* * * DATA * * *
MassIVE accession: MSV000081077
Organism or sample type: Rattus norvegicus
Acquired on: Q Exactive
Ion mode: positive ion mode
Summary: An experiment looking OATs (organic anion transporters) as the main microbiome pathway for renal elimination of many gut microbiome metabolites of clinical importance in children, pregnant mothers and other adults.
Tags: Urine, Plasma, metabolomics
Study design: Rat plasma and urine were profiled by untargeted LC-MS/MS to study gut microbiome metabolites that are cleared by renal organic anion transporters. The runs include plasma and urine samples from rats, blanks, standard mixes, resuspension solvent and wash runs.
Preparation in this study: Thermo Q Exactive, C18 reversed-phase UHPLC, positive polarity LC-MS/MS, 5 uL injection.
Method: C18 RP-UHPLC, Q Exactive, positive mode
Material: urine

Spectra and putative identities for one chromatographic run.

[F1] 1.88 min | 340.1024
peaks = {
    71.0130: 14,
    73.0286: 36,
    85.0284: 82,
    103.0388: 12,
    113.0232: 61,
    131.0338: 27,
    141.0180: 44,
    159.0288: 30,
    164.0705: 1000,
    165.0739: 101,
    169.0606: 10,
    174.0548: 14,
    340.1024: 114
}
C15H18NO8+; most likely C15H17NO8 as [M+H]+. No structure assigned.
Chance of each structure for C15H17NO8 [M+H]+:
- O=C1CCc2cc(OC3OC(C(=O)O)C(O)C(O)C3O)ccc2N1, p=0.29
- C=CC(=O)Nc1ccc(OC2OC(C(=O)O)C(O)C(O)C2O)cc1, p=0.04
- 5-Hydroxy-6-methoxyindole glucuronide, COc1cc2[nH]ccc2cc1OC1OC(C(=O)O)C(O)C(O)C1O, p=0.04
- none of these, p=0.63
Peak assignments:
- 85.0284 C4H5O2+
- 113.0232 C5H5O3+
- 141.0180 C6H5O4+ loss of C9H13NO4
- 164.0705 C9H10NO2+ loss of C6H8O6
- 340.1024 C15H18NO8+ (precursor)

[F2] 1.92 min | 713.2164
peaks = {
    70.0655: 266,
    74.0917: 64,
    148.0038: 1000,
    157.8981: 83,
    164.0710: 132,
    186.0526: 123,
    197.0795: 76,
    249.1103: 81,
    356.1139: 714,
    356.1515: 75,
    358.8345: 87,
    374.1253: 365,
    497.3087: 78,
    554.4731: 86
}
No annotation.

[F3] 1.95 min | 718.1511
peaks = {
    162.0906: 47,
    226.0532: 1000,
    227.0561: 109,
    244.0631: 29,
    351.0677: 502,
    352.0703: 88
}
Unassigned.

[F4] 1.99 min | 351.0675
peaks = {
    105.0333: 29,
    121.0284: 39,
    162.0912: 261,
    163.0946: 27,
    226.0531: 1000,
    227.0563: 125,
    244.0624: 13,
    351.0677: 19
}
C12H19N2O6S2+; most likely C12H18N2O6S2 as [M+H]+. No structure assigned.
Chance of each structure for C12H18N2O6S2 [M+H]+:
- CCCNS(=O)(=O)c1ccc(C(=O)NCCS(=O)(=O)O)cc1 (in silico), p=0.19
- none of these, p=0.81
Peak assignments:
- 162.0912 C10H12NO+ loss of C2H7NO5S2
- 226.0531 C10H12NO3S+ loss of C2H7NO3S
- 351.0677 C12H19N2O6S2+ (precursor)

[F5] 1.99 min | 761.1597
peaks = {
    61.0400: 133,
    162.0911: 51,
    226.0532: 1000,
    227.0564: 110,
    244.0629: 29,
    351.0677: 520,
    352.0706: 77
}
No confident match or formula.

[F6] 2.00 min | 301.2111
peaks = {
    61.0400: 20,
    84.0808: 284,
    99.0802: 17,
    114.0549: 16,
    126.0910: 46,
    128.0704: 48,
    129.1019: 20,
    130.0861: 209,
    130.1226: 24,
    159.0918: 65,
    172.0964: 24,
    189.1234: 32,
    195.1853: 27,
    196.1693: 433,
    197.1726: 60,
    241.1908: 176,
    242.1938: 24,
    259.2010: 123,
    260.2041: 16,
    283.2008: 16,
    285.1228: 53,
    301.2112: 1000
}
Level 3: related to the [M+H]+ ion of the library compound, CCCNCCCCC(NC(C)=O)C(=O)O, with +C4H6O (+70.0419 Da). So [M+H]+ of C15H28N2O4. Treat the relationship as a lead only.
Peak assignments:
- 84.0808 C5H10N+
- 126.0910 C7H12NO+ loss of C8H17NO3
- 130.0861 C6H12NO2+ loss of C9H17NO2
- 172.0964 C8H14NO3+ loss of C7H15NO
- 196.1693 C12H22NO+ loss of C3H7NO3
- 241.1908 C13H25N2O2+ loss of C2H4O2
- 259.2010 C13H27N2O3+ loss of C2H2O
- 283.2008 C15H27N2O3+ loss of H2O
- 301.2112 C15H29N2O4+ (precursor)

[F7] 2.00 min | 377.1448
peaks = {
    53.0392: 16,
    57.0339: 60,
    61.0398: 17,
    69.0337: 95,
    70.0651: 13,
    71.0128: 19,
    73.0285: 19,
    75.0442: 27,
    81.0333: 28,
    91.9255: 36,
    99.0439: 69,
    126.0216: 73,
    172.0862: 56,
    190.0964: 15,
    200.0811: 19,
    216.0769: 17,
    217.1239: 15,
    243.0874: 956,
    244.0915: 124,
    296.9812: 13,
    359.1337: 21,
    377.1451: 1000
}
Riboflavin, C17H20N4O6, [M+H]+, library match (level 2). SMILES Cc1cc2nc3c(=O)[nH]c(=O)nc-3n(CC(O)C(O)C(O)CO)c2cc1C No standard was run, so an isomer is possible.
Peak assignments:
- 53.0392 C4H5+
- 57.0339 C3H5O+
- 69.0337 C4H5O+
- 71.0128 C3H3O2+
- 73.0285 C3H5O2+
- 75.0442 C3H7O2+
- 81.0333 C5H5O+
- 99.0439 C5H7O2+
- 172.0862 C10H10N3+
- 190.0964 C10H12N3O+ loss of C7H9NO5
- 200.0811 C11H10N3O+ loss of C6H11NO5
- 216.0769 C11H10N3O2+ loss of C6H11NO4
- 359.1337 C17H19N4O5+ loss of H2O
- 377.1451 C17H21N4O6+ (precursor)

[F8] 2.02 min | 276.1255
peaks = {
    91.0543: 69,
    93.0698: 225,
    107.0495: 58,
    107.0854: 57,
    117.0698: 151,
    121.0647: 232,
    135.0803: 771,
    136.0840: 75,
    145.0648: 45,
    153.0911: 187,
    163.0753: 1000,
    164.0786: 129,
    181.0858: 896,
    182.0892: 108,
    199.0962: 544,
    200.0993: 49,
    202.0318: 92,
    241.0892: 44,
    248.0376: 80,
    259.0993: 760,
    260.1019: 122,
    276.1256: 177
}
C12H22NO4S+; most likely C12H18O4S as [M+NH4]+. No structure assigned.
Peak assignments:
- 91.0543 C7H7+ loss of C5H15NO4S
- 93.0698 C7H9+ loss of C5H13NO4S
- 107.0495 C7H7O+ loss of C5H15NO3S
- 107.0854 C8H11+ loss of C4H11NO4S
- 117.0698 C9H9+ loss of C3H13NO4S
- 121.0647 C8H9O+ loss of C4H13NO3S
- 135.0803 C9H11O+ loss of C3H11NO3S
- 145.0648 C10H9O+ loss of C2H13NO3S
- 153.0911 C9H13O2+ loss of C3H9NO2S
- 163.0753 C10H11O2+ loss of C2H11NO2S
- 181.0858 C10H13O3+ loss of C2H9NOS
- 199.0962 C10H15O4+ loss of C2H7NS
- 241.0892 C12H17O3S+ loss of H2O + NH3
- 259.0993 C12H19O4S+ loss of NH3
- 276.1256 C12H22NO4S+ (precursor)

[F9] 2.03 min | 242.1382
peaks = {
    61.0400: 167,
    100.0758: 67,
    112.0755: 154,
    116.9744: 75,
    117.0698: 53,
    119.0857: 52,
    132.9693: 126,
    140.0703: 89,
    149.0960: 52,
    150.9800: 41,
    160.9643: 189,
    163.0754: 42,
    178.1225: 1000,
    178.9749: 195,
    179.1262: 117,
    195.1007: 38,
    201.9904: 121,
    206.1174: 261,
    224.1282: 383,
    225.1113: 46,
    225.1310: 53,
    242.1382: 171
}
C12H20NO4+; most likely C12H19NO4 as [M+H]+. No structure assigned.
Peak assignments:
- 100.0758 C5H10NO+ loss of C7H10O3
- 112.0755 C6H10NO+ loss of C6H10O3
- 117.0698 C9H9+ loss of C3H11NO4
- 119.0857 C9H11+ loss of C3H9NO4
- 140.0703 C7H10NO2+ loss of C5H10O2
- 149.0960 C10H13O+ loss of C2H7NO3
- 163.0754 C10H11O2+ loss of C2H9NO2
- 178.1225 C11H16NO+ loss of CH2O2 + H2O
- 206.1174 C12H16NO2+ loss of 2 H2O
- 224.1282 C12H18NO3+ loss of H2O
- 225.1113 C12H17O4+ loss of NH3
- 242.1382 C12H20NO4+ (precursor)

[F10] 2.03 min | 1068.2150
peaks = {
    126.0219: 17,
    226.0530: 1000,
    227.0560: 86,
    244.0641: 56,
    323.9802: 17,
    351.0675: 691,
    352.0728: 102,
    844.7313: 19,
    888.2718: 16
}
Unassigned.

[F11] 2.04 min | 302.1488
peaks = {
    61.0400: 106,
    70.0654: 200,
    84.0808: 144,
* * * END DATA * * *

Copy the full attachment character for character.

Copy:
MassIVE accession: MSV000081077
Organism or sample type: Rattus norvegicus
Acquired on: Q Exactive
Ion mode: positive ion mode
Summary: An experiment looking OATs (organic anion transporters) as the main microbiome pathway for renal elimination of many gut microbiome metabolites of clinical importance in children, pregnant mothers and other adults.
Tags: Urine, Plasma, metabolomics
Study design: Rat plasma and urine were profiled by untargeted LC-MS/MS to study gut microbiome metabolites that are cleared by renal organic anion transporters. The runs include plasma and urine samples from rats, blanks, standard mixes, resuspension solvent and wash runs.
Preparation in this study: Thermo Q Exactive, C18 reversed-phase UHPLC, positive polarity LC-MS/MS, 5 uL injection.
Method: C18 RP-UHPLC, Q Exactive, positive mode
Material: urine

Spectra and putative identities for one chromatographic run.

[F1] 1.88 min | 340.1024
peaks = {
    71.0130: 14,
    73.0286: 36,
    85.0284: 82,
    103.0388: 12,
    113.0232: 61,
    131.0338: 27,
    141.0180: 44,
    159.0288: 30,
    164.0705: 1000,
    165.0739: 101,
    169.0606: 10,
    174.0548: 14,
    340.1024: 114
}
C15H18NO8+; most likely C15H17NO8 as [M+H]+. No structure assigned.
Chance of each structure for C15H17NO8 [M+H]+:
- O=C1CCc2cc(OC3OC(C(=O)O)C(O)C(O)C3O)ccc2N1, p=0.29
- C=CC(=O)Nc1ccc(OC2OC(C(=O)O)C(O)C(O)C2O)cc1, p=0.04
- 5-Hydroxy-6-methoxyindole glucuronide, COc1cc2[nH]ccc2cc1OC1OC(C(=O)O)C(O)C(O)C1O, p=0.04
- none of these, p=0.63
Peak assignments:
- 85.0284 C4H5O2+
- 113.0232 C5H5O3+
- 141.0180 C6H5O4+ loss of C9H13NO4
- 164.0705 C9H10NO2+ loss of C6H8O6
- 340.1024 C15H18NO8+ (precursor)

[F2] 1.92 min | 713.2164
peaks = {
    70.0655: 266,
    74.0917: 64,
    148.0038: 1000,
    157.8981: 83,
    164.0710: 132,
    186.0526: 123,
    197.0795: 76,
    249.1103: 81,
    356.1139: 714,
    356.1515: 75,
    358.8345: 87,
    374.1253: 365,
    497.3087: 78,
    554.4731: 86
}
No annotation.

[F3] 1.95 min | 718.1511
peaks = {
    162.0906: 47,
    226.0532: 1000,
    227.0561: 109,
    244.0631: 29,
    351.0677: 502,
    352.0703: 88
}
Unassigned.

[F4] 1.99 min | 351.0675
peaks = {
    105.0333: 29,
    121.0284: 39,
    162.0912: 261,
    163.0946: 27,
    226.0531: 1000,
    227.0563: 125,
    244.0624: 13,
    351.0677: 19
}
C12H19N2O6S2+; most likely C12H18N2O6S2 as [M+H]+. No structure assigned.
Chance of each structure for C12H18N2O6S2 [M+H]+:
- CCCNS(=O)(=O)c1ccc(C(=O)NCCS(=O)(=O)O)cc1 (in silico), p=0.19
- none of these, p=0.81
Peak assignments:
- 162.0912 C10H12NO+ loss of C2H7NO5S2
- 226.0531 C10H12NO3S+ loss of C2H7NO3S
- 351.0677 C12H19N2O6S2+ (precursor)

[F5] 1.99 min | 761.1597
peaks = {
    61.0400: 133,
    162.0911: 51,
    226.0532: 1000,
    227.0564: 110,
    244.0629: 29,
    351.0677: 520,
    352.0706: 77
}
No confident match or formula.

[F6] 2.00 min | 301.2111
peaks = {
    61.0400: 20,
    84.0808: 284,
    99.0802: 17,
    114.0549: 16,
    126.0910: 46,
    128.0704: 48,
    129.1019: 20,
    130.0861: 209,
    130.1226: 24,
    159.0918: 65,
    172.0964: 24,
    189.1234: 32,
    195.1853: 27,
    196.1693: 433,
    197.1726: 60,
    241.1908: 176,
    242.1938: 24,
    259.2010: 123,
    260.2041: 16,
    283.2008: 16,
    285.1228: 53,
    301.2112: 1000
}
Level 3: related to the [M+H]+ ion of the library compound, CCCNCCCCC(NC(C)=O)C(=O)O, with +C4H6O (+70.0419 Da). So [M+H]+ of C15H28N2O4. Treat the relationship as a lead only.
Peak assignments:
- 84.0808 C5H10N+
- 126.0910 C7H12NO+ loss of C8H17NO3
- 130.0861 C6H12NO2+ loss of C9H17NO2
- 172.0964 C8H14NO3+ loss of C7H15NO
- 196.1693 C12H22NO+ loss of C3H7NO3
- 241.1908 C13H25N2O2+ loss of C2H4O2
- 259.2010 C13H27N2O3+ loss of C2H2O
- 283.2008 C15H27N2O3+ loss of H2O
- 301.2112 C15H29N2O4+ (precursor)

[F7] 2.00 min | 377.1448
peaks = {
    53.0392: 16,
    57.0339: 60,
    61.0398: 17,
    69.0337: 95,
    70.0651: 13,
    71.0128: 19,
    73.0285: 19,
    75.0442: 27,
    81.0333: 28,
    91.9255: 36,
    99.0439: 69,
    126.0216: 73,
    172.0862: 56,
    190.0964: 15,
    200.0811: 19,
    216.0769: 17,
    217.1239: 15,
    243.0874: 956,
    244.0915: 124,
    296.9812: 13,
    359.1337: 21,
    377.1451: 1000
}
Riboflavin, C17H20N4O6, [M+H]+, library match (level 2). SMILES Cc1cc2nc3c(=O)[nH]c(=O)nc-3n(CC(O)C(O)C(O)CO)c2cc1C No standard was run, so an isomer is possible.
Peak assignments:
- 53.0392 C4H5+
- 57.0339 C3H5O+
- 69.0337 C4H5O+
- 71.0128 C3H3O2+
- 73.0285 C3H5O2+
- 75.0442 C3H7O2+
- 81.0333 C5H5O+
- 99.0439 C5H7O2+
- 172.0862 C10H10N3+
- 190.0964 C10H12N3O+ loss of C7H9NO5
- 200.0811 C11H10N3O+ loss of C6H11NO5
- 216.0769 C11H10N3O2+ loss of C6H11NO4
- 359.1337 C17H19N4O5+ loss of H2O
- 377.1451 C17H21N4O6+ (precursor)

[F8] 2.02 min | 276.1255
peaks = {
    91.0543: 69,
    93.0698: 225,
    107.0495: 58,
    107.0854: 57,
    117.0698: 151,
    121.0647: 232,
    135.0803: 771,
    136.0840: 75,
    145.0648: 45,
    153.0911: 187,
    163.0753: 1000,
    164.0786: 129,
    181.0858: 896,
    182.0892: 108,
    199.0962: 544,
    200.0993: 49,
    202.0318: 92,
    241.0892: 44,
    248.0376: 80,
    259.0993: 760,
    260.1019: 122,
    276.1256: 177
}
C12H22NO4S+; most likely C12H18O4S as [M+NH4]+. No structure assigned.
Peak assignments:
- 91.0543 C7H7+ loss of C5H15NO4S
- 93.0698 C7H9+ loss of C5H13NO4S
- 107.0495 C7H7O+ loss of C5H15NO3S
- 107.0854 C8H11+ loss of C4H11NO4S
- 117.0698 C9H9+ loss of C3H13NO4S
- 121.0647 C8H9O+ loss of C4H13NO3S
- 135.0803 C9H11O+ loss of C3H11NO3S
- 145.0648 C10H9O+ loss of C2H13NO3S
- 153.0911 C9H13O2+ loss of C3H9NO2S
- 163.0753 C10H11O2+ loss of C2H11NO2S
- 181.0858 C10H13O3+ loss of C2H9NOS
- 199.0962 C10H15O4+ loss of C2H7NS
- 241.0892 C12H17O3S+ loss of H2O + NH3
- 259.0993 C12H19O4S+ loss of NH3
- 276.1256 C12H22NO4S+ (precursor)

[F9] 2.03 min | 242.1382
peaks = {
    61.0400: 167,
    100.0758: 67,
    112.0755: 154,
    116.9744: 75,
    117.0698: 53,
    119.0857: 52,
    132.9693: 126,
    140.0703: 89,
    149.0960: 52,
    150.9800: 41,
    160.9643: 189,
    163.0754: 42,
    178.1225: 1000,
    178.9749: 195,
    179.1262: 117,
    195.1007: 38,
    201.9904: 121,
    206.1174: 261,
    224.1282: 383,
    225.1113: 46,
    225.1310: 53,
    242.1382: 171
}
C12H20NO4+; most likely C12H19NO4 as [M+H]+. No structure assigned.
Peak assignments:
- 100.0758 C5H10NO+ loss of C7H10O3
- 112.0755 C6H10NO+ loss of C6H10O3
- 117.0698 C9H9+ loss of C3H11NO4
- 119.0857 C9H11+ loss of C3H9NO4
- 140.0703 C7H10NO2+ loss of C5H10O2
- 149.0960 C10H13O+ loss of C2H7NO3
- 163.0754 C10H11O2+ loss of C2H9NO2
- 178.1225 C11H16NO+ loss of CH2O2 + H2O
- 206.1174 C12H16NO2+ loss of 2 H2O
- 224.1282 C12H18NO3+ loss of H2O
- 225.1113 C12H17O4+ loss of NH3
- 242.1382 C12H20NO4+ (precursor)

[F10] 2.03 min | 1068.2150
peaks = {
    126.0219: 17,
    226.0530: 1000,
    227.0560: 86,
    244.0641: 56,
    323.9802: 17,
    351.0675: 691,
    352.0728: 102,
    844.7313: 19,
    888.2718: 16
}
Unassigned.

[F11] 2.04 min | 302.1488
peaks = {
    61.0400: 106,
    70.0654: 200,
    84.0808: 144,